In the United States of America, we celebrate Thanksgiving Day. It is the busiest travel day of the year as family comes together, bonding over a traditional dinner. Most will offer thanks in prayer, either for good fortune or simply because we are here. But to those who are able, we should also use this time, to assist a child in need, so that they too may be thankful, and enjoy the innocence of their younger years. We each have our own struggles and pain, but most still have something to give.  We may think because we have achieved, all can do the same. But what we ignore, is that there is life on every level, and some are in need of help. If we each offer a little, nurture will fill the gaps of nature, giving all of our children, at least a fighting chance.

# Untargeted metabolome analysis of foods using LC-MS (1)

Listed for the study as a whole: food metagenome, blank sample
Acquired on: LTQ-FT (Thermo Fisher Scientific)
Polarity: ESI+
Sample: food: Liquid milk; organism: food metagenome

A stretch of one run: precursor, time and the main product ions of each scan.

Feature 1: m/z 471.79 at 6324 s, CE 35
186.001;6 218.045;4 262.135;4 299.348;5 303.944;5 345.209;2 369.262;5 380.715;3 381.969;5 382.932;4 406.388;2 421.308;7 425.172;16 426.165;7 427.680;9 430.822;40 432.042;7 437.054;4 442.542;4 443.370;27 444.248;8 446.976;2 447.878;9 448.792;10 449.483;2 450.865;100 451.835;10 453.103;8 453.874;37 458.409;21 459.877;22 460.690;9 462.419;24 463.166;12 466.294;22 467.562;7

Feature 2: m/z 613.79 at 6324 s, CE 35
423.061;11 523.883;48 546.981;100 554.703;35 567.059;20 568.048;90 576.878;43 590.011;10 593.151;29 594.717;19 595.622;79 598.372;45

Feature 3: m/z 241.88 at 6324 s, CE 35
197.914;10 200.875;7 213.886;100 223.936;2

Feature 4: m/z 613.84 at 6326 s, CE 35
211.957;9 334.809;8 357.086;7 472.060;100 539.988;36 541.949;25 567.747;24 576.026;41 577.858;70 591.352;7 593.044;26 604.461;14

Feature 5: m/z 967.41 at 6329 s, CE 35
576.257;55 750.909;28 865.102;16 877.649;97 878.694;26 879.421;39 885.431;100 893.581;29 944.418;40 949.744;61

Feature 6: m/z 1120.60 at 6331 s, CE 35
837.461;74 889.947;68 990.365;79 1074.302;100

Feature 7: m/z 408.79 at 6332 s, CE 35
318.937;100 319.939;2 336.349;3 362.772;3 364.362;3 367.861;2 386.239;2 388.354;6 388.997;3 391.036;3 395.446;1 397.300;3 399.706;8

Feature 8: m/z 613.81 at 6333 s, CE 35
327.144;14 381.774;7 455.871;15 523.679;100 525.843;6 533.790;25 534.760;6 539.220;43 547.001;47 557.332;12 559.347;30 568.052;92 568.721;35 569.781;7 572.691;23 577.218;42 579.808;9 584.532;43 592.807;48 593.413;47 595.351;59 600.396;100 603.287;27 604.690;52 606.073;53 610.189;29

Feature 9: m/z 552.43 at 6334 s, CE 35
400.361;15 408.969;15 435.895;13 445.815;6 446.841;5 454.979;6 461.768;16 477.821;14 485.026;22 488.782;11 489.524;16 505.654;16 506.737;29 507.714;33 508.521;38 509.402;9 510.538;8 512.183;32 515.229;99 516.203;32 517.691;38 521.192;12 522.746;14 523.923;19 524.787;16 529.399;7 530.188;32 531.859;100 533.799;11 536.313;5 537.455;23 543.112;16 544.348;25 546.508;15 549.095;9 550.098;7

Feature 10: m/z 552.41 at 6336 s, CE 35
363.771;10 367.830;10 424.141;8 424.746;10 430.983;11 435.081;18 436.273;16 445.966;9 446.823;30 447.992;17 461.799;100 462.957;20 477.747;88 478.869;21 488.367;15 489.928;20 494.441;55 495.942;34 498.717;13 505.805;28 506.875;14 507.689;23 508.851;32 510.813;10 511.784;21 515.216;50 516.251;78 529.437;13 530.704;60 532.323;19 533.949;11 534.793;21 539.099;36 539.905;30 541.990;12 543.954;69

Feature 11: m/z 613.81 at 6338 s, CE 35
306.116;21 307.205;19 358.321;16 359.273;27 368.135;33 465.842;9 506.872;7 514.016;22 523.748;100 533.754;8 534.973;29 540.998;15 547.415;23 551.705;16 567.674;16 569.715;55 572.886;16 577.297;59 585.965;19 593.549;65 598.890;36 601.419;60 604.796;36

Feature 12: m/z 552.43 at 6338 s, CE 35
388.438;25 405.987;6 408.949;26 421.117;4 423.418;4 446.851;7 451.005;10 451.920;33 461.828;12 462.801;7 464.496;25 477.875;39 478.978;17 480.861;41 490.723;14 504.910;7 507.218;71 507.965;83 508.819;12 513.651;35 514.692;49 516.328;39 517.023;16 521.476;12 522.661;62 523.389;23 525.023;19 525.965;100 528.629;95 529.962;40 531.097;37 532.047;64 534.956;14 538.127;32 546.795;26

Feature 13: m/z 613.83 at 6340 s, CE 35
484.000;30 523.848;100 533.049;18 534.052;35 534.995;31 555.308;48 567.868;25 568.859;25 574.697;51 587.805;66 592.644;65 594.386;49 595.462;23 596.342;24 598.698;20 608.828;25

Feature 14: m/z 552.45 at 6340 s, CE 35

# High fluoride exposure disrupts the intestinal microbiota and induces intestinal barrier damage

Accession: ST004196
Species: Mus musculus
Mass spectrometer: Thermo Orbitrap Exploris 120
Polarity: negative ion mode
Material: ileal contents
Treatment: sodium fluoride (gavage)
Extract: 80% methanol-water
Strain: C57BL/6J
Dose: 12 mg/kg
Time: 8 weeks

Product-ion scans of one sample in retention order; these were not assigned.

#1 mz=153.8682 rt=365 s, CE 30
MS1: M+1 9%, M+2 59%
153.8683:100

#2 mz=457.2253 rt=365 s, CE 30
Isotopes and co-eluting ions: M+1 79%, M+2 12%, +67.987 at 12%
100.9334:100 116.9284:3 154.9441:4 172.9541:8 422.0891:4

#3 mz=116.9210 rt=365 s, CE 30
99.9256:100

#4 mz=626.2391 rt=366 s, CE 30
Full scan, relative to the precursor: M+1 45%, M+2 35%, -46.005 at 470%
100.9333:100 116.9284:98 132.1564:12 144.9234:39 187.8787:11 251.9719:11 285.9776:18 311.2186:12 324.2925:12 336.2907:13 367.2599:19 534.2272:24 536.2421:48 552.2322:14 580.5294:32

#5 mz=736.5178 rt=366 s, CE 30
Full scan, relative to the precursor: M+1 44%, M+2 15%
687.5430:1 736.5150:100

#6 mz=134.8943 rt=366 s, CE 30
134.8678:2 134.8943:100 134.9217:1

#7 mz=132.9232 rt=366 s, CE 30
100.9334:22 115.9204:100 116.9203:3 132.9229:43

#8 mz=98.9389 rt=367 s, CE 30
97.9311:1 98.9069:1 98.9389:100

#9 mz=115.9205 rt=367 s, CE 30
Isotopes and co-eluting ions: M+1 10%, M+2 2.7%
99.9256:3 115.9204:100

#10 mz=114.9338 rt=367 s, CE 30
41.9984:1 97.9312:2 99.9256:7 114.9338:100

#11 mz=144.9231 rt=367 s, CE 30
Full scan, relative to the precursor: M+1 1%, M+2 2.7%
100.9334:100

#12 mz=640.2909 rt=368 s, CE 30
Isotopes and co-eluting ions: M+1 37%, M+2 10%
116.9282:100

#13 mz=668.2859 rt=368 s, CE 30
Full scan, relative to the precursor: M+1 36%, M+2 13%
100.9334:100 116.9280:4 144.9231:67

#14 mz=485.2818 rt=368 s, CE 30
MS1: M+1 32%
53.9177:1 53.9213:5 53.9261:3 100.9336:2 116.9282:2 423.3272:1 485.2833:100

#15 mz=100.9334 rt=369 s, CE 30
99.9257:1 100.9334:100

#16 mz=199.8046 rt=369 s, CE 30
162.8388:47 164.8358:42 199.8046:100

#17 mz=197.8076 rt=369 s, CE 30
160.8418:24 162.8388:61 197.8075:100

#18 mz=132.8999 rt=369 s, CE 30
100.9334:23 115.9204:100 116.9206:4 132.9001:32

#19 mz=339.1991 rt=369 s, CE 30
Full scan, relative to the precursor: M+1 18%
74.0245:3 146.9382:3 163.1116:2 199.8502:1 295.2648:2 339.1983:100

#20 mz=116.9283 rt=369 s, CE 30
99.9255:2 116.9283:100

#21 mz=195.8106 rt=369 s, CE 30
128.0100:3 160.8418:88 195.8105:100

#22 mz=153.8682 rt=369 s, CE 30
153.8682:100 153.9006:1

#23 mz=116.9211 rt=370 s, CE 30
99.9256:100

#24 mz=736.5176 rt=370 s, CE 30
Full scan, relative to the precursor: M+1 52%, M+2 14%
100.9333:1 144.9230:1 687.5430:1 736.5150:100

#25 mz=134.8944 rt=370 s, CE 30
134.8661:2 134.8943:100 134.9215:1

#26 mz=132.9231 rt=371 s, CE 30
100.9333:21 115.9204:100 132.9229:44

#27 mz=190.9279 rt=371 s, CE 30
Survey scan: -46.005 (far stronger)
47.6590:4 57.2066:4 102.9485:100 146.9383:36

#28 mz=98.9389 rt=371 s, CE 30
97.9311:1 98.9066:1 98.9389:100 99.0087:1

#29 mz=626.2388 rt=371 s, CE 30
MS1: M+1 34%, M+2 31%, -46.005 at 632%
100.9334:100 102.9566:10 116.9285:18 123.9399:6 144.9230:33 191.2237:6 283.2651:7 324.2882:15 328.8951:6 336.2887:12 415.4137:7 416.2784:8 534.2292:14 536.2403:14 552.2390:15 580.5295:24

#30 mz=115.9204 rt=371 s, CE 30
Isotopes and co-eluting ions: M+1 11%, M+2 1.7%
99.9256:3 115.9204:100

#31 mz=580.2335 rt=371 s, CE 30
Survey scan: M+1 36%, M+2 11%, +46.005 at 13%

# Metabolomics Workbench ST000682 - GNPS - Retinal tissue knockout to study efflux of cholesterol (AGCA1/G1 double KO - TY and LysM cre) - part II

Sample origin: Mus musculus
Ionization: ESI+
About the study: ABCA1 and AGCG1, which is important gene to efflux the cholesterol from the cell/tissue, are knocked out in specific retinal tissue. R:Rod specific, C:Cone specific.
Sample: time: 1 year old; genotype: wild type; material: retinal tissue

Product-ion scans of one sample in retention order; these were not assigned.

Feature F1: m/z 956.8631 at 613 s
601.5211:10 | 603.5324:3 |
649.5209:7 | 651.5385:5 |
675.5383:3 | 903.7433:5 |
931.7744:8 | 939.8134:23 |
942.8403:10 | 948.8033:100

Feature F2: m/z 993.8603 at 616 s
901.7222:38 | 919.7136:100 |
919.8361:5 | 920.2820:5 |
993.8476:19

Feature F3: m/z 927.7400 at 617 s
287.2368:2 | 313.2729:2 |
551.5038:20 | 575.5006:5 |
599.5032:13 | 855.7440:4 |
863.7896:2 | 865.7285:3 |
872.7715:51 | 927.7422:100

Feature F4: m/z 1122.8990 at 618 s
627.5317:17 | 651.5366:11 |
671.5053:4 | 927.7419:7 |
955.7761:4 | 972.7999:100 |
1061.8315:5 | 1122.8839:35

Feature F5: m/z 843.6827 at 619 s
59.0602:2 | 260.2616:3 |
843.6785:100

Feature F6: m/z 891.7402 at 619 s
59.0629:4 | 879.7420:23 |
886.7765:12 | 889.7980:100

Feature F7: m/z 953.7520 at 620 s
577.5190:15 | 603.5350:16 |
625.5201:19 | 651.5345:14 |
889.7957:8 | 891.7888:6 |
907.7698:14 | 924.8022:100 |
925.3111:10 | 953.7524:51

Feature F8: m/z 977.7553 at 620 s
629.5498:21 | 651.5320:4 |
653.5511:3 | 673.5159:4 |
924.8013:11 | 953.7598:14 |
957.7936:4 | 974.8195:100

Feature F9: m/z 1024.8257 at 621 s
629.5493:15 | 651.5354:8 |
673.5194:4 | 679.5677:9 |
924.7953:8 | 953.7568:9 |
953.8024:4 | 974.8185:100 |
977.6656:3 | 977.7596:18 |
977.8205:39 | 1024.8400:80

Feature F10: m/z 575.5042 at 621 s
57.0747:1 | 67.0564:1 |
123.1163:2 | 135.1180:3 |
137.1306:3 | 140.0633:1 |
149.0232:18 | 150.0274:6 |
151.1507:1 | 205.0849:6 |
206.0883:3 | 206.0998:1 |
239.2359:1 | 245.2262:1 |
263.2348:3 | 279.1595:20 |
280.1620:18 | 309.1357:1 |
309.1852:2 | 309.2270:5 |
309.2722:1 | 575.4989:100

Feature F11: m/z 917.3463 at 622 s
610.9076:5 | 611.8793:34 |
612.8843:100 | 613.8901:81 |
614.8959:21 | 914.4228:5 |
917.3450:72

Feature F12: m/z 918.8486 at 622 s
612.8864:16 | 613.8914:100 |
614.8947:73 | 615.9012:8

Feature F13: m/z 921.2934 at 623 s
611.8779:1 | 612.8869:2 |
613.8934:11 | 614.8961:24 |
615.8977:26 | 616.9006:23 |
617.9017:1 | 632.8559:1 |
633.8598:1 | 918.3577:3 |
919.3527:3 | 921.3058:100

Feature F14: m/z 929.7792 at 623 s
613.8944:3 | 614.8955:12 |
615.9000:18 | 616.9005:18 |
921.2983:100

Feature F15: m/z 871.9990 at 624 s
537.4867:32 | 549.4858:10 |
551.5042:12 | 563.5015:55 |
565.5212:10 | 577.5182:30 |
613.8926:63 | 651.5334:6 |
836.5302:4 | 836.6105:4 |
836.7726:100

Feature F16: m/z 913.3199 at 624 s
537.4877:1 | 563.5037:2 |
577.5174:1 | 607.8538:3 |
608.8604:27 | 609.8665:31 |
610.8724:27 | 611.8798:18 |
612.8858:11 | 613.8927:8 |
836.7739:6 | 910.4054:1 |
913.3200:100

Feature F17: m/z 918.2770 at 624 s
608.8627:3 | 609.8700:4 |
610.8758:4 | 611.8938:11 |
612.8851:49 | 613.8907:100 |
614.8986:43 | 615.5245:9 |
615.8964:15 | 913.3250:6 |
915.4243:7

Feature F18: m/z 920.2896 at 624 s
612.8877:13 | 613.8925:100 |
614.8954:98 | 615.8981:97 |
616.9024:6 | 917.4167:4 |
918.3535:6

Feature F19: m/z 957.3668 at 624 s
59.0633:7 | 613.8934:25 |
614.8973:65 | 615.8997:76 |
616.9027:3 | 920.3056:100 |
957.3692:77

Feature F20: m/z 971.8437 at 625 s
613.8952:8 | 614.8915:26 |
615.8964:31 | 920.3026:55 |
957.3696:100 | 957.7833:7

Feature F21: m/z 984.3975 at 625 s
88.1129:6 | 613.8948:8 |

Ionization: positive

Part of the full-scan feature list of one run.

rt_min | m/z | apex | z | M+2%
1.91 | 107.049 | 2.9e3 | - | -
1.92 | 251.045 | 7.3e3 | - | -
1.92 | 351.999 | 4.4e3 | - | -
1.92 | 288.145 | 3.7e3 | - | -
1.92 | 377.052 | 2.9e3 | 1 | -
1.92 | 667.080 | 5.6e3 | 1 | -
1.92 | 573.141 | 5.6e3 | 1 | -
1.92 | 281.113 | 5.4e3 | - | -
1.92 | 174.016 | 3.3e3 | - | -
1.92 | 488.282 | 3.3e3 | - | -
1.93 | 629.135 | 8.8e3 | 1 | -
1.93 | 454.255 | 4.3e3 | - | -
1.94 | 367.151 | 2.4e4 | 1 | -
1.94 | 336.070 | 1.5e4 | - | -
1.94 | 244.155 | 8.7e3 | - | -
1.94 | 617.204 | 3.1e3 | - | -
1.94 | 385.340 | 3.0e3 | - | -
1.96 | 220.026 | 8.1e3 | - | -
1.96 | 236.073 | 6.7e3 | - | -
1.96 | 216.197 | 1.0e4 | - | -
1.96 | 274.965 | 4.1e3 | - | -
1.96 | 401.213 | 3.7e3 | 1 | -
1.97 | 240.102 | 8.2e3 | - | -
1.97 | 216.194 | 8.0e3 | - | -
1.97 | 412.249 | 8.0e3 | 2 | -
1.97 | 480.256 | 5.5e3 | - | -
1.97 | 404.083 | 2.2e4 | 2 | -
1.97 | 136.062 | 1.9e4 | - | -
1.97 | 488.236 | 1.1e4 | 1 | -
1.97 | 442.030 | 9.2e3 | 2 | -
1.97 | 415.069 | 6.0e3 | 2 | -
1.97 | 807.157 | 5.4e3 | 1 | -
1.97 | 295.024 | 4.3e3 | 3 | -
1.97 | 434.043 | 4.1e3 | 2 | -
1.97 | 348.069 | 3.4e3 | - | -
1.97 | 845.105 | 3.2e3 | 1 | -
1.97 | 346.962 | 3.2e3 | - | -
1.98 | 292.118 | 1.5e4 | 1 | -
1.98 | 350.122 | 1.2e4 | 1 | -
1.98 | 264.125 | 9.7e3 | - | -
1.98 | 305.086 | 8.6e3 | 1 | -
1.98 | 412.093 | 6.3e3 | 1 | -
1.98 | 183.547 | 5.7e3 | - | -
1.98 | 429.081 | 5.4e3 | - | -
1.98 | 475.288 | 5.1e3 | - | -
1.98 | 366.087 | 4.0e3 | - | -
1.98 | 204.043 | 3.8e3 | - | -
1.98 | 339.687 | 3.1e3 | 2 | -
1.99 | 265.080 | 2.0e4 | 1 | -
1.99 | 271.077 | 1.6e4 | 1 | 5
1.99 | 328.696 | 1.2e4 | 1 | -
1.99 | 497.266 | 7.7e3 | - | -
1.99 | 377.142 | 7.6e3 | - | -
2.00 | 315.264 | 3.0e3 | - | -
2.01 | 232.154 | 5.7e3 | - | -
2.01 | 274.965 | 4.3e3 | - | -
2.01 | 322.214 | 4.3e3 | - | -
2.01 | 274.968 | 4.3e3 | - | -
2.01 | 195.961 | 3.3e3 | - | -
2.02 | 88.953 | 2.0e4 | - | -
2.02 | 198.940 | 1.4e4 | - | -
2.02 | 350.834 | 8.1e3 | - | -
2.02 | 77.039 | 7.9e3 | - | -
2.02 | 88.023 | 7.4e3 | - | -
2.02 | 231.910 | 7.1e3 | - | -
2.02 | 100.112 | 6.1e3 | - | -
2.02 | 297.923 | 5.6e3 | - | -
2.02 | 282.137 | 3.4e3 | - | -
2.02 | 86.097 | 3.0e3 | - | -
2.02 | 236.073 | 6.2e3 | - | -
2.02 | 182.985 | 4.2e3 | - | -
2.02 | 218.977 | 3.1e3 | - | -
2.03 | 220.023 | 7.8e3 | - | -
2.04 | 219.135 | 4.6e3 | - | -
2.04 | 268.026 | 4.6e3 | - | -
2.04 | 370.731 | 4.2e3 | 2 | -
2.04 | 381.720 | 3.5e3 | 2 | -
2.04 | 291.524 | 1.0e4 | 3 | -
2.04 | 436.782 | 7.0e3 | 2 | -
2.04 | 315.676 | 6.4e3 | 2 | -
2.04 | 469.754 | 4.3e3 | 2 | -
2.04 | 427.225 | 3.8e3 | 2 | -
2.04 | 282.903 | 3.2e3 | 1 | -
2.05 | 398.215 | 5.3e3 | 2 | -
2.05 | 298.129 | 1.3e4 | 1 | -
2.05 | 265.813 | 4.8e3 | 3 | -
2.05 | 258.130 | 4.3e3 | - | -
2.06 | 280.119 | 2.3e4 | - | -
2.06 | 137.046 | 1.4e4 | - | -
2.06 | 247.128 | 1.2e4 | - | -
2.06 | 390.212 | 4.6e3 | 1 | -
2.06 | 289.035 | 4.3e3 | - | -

– an Opinion from thepublicblogger

The Neighborhood

music, Dey Ant Know, courtesy of just Legend
Celebrate the Boy, from
Syracuse Cultural Workers
 fire hydrant, Ray Ferrer, Emotions on Canvas


28 Comments on “Life on Every Level

  1. Pingback: PARTY OF ONE – The Neighborhood

  2. I spent my Thanksgiving alone sullen because my young children were unable to spend the holiday with me. Thank you for the reminder that all though I have to rotate holidays with my ex there are many children who have no one to spend holidays with and I have better things to do with my time then sit around and sulk! There are plenty of places with volunteer opportunities for me to become involved with that would both benefit a child and brighten my outlook as well.